Trinidad and Riley were invited to stay until the caravan arrived. In exchange, Riley would get some experience “fishing,” a euphemism that simply meant: digging through the garbage. The modest sofa in the living room area had been turned into a makeshift bed for Trinidad, and a collection of variegated pillows had been arranged on the floor for Riley. Together they would travel with the traders along the Spice Road once they arrived. “Get some sleep Riley. Tomorrow Ramesh is going to teach you how to fish like them.” Trinidad said smiling. << A fishing rod with a line >> “No, not like that. They use a net to capture the leftovers from the sewers. It’s more like hide-and-seek.” Riley was having trouble keeping his eyes open after such an exhausting day and before long he had fallen into a deep sleep. Trinidad started dozing off soon after, and immediately she began to have a transcendental experience. She left her body and was transported to a strange city. Traveling underground, her non-physical body passed unhindered through the steel and concrete. She discovered rows of small shops and trading stalls, eateries and casinos, and thousands of lamps and lanterns that lined the cavernous walls throughout the area that lit up the city. It was noisy, full of people coming and going, each one trying to buy or sell something. As she passed through the crowded warren of passageways, rooms and side streets, she came upon the same group that she had seen before. She could barely make out their voices at first, but the closer she got to them the more distinct they became. They seemed to be discussing the city and its inhabitants, and as they did she listened in on their conversation.
“We met with Gunther today. Got a feel for his operation. There was an exhibition bout to prove my sincerity. And, my ability.” She overheard Po describe.
“That explains the bruises.” Dade said.
“And the cut over your eyebrow.” Rensa pointed out.
“He told us about a championship prize fight taking place in a week that I could attend. Good pay. Barter coin, but it would give us the money to get the weapons and medicine we need. What did you guys find out?” Po asked. The dusky candlelight drew slender shadows that appeared to argue animatedly across the walls of the room they occupied.
Dade turned to Rensa, “Do you want me to go first?” Rensa tilted her head and deferred the floor to him open handedly. “Ok, I’ll go first. So, there are five rival gangs in Solos. The Hotheads, a.k.a. the Reds, they’re Gunther’s men, known by the red sash they wear either on their arm or their leg.”
Po interjected looking at ROGER, “They must have been the ones we saw at the pits today.”
“They run pretty much everythin’, fingers in a lot of pies, but concentrate mainly on gamblin’ and runnin’ numbers. They set the spreads on all the fights. Then there’s The Tommy Guns, arms dealers, smugglers, next to the Reds they’re the biggest gang with the most influence, their leader, Billy Black, carries an actual Tommy Gun. No bullets, of course, just for show. After that we have the Gents, they run the brothels, providing protection, extortions, collections, etcetera. They call themselves the Gents because they’re always dressed to the nines, real top hats and tails these guys. Some guy calls himself Fat Jack’s their topman. Then we have the Bullriders, no tellin’ how many of them there are. These guys are mainly offgrid, they handle protection for the traders, bootleggers and smugglers along the Spice Road.”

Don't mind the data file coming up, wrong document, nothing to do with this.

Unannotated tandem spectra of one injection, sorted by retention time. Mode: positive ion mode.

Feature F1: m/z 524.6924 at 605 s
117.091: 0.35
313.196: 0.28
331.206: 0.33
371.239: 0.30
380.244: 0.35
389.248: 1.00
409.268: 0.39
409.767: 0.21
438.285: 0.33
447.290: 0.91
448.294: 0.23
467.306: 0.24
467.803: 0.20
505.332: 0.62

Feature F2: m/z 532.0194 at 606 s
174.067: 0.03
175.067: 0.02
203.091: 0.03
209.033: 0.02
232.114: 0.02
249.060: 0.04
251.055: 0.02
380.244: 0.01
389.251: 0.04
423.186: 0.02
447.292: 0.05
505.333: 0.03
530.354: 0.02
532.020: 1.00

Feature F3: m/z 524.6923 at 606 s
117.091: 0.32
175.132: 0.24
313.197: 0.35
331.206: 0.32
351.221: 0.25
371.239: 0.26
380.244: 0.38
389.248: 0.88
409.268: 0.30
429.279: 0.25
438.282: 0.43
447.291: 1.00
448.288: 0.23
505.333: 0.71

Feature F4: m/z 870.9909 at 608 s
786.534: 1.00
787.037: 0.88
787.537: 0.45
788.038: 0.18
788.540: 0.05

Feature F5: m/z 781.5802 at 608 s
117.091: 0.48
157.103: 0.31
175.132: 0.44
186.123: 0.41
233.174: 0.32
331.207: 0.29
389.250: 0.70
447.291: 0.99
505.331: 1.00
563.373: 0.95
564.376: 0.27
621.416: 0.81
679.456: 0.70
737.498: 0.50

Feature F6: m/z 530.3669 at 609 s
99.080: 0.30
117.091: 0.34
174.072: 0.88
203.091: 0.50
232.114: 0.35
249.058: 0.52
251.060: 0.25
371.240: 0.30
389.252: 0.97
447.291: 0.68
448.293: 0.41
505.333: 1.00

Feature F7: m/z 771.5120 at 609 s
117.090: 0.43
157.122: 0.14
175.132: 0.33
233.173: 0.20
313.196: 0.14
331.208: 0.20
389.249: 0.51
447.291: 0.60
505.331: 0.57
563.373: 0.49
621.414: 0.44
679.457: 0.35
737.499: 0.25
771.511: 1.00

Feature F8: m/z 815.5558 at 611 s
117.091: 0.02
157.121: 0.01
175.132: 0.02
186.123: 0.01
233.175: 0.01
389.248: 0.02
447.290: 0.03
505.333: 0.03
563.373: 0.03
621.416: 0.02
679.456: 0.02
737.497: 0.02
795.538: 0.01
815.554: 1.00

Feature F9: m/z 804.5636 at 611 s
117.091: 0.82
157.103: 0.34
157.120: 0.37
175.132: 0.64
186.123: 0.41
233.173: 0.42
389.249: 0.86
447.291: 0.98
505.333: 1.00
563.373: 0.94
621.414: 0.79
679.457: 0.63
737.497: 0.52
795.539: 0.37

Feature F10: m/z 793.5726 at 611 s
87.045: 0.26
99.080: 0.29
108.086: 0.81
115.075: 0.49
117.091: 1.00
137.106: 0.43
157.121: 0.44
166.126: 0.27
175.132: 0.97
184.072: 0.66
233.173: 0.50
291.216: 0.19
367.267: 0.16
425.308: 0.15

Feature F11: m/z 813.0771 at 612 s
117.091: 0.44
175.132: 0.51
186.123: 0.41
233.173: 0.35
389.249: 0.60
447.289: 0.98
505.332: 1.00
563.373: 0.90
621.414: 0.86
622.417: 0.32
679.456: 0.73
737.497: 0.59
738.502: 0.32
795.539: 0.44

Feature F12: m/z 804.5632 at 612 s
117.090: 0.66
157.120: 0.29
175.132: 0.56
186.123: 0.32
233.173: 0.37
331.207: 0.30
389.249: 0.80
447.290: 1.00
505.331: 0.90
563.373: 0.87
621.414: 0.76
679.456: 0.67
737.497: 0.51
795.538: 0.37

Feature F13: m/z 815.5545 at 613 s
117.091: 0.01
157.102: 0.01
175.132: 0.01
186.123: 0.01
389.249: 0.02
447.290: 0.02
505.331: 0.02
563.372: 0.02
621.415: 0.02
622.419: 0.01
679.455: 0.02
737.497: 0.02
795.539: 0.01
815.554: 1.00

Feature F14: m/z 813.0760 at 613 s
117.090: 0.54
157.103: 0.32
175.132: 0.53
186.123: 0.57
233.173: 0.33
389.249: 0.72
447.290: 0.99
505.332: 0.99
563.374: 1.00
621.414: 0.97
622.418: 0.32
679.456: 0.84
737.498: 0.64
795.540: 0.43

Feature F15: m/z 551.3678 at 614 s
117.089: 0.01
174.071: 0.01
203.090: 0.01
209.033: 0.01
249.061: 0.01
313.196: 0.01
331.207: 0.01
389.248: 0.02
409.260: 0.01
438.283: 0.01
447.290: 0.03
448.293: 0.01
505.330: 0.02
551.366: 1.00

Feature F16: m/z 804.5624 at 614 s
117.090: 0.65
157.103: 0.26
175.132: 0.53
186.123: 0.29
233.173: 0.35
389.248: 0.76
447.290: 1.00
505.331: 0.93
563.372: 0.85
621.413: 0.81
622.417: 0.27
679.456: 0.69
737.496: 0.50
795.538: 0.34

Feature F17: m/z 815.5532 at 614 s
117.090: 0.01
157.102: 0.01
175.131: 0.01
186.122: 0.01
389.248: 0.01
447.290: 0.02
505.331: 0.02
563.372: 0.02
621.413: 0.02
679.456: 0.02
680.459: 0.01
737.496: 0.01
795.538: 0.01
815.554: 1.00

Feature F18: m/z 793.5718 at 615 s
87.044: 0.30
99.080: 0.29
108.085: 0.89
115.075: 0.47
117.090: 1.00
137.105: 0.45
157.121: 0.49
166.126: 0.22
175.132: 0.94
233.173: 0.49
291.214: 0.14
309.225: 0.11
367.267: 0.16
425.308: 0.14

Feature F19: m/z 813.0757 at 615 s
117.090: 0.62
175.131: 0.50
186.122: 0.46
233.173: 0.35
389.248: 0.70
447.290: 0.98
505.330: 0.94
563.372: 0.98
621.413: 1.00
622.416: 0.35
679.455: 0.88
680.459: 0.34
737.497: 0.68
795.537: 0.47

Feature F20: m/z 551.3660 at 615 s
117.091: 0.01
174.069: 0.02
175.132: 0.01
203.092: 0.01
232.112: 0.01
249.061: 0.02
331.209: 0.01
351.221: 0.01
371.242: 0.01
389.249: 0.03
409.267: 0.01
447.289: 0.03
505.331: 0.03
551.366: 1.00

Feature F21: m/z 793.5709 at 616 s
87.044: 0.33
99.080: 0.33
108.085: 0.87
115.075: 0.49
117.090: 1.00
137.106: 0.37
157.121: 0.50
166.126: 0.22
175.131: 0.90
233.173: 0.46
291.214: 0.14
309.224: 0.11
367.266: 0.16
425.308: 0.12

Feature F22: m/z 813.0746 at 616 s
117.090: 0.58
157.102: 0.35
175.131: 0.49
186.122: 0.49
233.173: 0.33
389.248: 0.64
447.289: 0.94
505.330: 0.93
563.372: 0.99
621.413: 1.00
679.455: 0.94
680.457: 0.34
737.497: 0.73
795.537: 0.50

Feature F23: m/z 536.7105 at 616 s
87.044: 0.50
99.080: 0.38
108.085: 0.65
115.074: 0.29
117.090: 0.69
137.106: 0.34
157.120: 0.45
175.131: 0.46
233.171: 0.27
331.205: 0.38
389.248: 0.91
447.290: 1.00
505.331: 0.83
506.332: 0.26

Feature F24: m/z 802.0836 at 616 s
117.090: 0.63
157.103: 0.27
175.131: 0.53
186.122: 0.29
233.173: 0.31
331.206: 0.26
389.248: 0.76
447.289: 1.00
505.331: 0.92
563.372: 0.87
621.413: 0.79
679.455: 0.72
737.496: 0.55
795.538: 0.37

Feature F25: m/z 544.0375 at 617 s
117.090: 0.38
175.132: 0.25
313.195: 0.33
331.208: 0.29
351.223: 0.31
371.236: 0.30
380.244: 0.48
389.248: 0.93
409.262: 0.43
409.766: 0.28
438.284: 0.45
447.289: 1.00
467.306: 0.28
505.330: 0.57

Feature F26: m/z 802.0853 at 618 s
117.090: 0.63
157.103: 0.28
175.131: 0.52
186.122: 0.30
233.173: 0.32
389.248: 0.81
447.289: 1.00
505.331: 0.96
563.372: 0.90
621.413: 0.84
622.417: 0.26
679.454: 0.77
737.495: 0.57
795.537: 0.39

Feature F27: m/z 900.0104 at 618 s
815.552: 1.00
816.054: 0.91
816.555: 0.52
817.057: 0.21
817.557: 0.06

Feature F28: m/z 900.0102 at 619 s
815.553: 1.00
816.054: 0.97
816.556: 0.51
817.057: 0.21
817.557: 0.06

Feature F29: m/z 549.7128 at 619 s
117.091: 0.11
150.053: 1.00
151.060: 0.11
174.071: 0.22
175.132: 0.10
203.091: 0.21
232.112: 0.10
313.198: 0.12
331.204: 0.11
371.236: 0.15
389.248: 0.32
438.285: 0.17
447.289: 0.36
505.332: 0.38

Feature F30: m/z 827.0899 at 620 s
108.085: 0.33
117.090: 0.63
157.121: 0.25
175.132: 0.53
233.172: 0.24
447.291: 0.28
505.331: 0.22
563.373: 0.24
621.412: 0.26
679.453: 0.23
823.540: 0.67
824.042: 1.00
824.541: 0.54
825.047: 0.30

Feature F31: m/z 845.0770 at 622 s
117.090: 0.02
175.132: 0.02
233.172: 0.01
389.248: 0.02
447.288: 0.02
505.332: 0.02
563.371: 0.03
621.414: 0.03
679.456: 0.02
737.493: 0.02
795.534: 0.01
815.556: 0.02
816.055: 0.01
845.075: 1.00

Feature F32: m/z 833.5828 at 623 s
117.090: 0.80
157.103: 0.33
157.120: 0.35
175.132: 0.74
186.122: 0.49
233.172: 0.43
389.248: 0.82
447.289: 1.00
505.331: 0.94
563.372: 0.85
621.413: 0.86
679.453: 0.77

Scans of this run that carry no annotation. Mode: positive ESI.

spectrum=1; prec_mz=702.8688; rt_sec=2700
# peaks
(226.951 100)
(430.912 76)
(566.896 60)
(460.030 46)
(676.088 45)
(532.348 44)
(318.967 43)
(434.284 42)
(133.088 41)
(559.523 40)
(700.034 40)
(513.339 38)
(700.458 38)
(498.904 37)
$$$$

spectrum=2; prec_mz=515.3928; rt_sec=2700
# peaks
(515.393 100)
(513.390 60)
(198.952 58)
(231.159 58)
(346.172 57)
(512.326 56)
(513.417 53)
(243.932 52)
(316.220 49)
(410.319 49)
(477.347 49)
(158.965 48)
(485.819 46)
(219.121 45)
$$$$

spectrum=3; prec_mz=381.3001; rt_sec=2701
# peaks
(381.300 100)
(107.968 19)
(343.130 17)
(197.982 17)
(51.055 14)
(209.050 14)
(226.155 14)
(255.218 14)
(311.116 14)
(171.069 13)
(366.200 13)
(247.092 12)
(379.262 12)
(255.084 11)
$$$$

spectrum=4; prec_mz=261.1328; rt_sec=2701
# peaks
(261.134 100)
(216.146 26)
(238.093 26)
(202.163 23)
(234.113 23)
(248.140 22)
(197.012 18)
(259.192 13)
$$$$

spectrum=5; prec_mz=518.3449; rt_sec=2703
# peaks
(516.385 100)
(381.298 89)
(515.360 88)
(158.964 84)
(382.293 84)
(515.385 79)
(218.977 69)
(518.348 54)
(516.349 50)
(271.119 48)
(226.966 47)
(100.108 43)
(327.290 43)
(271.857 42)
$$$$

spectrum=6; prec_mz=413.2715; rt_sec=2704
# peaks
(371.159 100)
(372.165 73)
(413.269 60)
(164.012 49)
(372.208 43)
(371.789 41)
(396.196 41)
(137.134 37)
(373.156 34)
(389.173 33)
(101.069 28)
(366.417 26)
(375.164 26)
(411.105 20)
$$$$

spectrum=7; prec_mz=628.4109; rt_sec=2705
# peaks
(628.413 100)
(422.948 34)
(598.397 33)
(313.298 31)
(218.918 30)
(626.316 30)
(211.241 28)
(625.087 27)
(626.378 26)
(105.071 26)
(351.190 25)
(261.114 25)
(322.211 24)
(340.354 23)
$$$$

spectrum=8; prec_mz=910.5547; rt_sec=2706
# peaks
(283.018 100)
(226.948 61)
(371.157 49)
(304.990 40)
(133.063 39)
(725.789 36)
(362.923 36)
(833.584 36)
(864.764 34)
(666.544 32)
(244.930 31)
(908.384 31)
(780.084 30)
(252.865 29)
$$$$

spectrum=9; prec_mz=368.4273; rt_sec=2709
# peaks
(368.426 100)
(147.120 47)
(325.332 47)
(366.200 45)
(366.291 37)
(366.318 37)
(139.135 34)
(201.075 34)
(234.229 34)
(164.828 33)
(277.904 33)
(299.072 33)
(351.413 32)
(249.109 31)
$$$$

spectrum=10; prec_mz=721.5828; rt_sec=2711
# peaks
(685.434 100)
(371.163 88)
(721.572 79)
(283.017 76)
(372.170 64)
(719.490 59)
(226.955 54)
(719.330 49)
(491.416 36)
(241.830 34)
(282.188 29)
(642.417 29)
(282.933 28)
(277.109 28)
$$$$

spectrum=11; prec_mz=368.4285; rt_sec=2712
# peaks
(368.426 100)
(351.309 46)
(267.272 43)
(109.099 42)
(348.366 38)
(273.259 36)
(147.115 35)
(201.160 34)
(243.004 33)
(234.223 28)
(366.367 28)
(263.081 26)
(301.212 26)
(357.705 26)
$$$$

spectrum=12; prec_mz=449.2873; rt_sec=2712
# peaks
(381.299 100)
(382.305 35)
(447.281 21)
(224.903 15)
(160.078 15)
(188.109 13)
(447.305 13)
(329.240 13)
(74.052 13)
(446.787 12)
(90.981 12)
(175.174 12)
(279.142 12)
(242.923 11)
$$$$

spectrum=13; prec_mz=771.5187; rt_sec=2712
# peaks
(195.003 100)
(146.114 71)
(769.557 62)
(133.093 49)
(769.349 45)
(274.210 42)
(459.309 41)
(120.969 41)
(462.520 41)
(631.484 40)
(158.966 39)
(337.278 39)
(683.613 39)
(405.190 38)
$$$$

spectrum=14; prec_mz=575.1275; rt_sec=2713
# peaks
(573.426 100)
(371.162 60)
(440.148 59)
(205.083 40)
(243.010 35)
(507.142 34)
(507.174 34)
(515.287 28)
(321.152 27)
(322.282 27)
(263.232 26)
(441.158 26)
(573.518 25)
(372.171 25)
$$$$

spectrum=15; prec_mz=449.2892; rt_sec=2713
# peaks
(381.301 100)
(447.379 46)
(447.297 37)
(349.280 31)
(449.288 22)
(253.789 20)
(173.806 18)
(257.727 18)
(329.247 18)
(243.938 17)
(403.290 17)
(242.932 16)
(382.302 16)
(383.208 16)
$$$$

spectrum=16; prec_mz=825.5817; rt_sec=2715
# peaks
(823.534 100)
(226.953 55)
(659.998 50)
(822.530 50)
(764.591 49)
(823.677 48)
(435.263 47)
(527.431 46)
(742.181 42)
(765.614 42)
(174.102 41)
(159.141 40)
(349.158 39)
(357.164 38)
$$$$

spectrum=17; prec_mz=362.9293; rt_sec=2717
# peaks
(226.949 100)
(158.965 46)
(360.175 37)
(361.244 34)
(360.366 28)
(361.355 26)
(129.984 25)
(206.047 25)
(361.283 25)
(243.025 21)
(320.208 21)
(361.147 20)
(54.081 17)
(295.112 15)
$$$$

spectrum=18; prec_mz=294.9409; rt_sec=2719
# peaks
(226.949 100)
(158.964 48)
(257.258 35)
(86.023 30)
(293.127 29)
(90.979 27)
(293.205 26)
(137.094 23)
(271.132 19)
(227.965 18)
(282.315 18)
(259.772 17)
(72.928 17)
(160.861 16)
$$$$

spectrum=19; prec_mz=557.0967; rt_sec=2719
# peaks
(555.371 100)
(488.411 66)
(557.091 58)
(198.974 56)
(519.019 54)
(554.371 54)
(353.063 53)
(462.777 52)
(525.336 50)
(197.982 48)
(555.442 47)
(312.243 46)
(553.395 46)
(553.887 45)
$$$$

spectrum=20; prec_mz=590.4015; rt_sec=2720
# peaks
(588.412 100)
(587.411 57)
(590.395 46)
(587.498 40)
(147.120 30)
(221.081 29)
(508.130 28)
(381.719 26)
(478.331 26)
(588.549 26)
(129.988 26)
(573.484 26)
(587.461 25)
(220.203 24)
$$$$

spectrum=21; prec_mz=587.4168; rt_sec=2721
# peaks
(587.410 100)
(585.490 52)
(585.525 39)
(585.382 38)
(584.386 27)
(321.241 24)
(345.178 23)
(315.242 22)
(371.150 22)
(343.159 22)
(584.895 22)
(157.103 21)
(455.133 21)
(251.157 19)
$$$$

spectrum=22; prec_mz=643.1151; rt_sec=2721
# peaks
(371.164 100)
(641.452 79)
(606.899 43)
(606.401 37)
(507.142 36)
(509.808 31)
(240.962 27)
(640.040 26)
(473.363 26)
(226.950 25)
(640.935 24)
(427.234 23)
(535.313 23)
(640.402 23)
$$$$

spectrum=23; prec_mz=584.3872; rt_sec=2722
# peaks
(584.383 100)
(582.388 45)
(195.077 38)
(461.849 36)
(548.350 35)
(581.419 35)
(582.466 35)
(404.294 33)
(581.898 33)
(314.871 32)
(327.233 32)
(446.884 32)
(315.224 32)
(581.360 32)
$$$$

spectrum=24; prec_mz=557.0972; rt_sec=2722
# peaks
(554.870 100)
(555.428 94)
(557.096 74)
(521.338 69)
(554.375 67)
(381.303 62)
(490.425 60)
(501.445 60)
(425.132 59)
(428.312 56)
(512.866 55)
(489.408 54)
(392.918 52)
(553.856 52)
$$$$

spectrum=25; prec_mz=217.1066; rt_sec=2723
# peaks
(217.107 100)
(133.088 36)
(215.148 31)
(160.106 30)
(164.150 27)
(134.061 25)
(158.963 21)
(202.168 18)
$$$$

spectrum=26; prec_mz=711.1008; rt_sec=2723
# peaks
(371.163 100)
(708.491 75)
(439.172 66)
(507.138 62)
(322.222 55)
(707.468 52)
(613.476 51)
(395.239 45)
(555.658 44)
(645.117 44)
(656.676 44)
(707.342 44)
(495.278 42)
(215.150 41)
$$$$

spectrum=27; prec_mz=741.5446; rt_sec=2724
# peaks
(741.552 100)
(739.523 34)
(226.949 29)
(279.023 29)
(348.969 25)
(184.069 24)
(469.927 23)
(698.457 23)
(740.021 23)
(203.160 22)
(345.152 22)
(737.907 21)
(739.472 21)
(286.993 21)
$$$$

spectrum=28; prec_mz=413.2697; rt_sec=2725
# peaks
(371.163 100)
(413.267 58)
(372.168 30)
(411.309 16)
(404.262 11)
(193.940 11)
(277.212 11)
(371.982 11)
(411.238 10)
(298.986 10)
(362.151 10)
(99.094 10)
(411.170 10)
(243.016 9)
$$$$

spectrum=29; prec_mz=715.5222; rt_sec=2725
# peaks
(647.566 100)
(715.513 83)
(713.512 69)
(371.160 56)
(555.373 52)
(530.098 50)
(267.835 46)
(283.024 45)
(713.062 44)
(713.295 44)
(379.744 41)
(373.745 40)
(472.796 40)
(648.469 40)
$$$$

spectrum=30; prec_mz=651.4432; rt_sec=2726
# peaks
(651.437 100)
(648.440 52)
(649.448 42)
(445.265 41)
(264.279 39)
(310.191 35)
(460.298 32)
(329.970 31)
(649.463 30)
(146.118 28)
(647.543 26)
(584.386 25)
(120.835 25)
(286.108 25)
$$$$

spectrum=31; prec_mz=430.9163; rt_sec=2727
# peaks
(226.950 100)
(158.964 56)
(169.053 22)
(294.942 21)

Po stopped him, “Spice Road?”
“Some network of merchants and smugglers who cross the wastes carrying trade goods, mainly food and herbs, hence the name ‘Spice Road.'” Dade explained.
Po nodded in acceptance. Trinidad’s nonphysical body stood in rapt attention as Po and the others discussed the Spice Road and their own plans for the following week. Once she returned to her physical body she would have to determine where this city known as Solos was located, she decided.
“Those were probably the guys we ran across on the way here, come to think of it.” Dade looked away thoughtfully and then shook it off. “Anyway, finally there’s the Po Boys, led by a guy named Randall, small-time thugs who deal in anything they can get their hands on, bootlegging, trade goods, weapons, trying to make a name for themselves. They handle everything east of the subway and south down to the steel district.” He finished, looking quite pleased with himself. He turned to Rensa, “So, how’d I do?”
Rensa began a slow clap, but then stopped, deliberated for a moment and replied, “You put on a pretty good show. Only, you missed one. There’s actually six rival gangs in Solos. You overlooked the Hackmen, known as the fixers, they’re problem solvers, intimidation, debt collection … hitmen. Basically, if you need something fixed, a problem solved, you call them. Run by a man name of Ivan.” Rensa drew an arcing motion with her hand and simulated a dive bomb sound as she brought it crashing down onto the table, then mimicked the sound of an explosion.
“Very funny.” Dade said unamused. “How’d you get all that information from only visitin’ one brothel?”
“Men tend to be free with their words in the presence of an attractive woman.” She said confidently.
“Then, why’d they talk to you?”
“Alright you two, break it up.” Po said, cutting them off.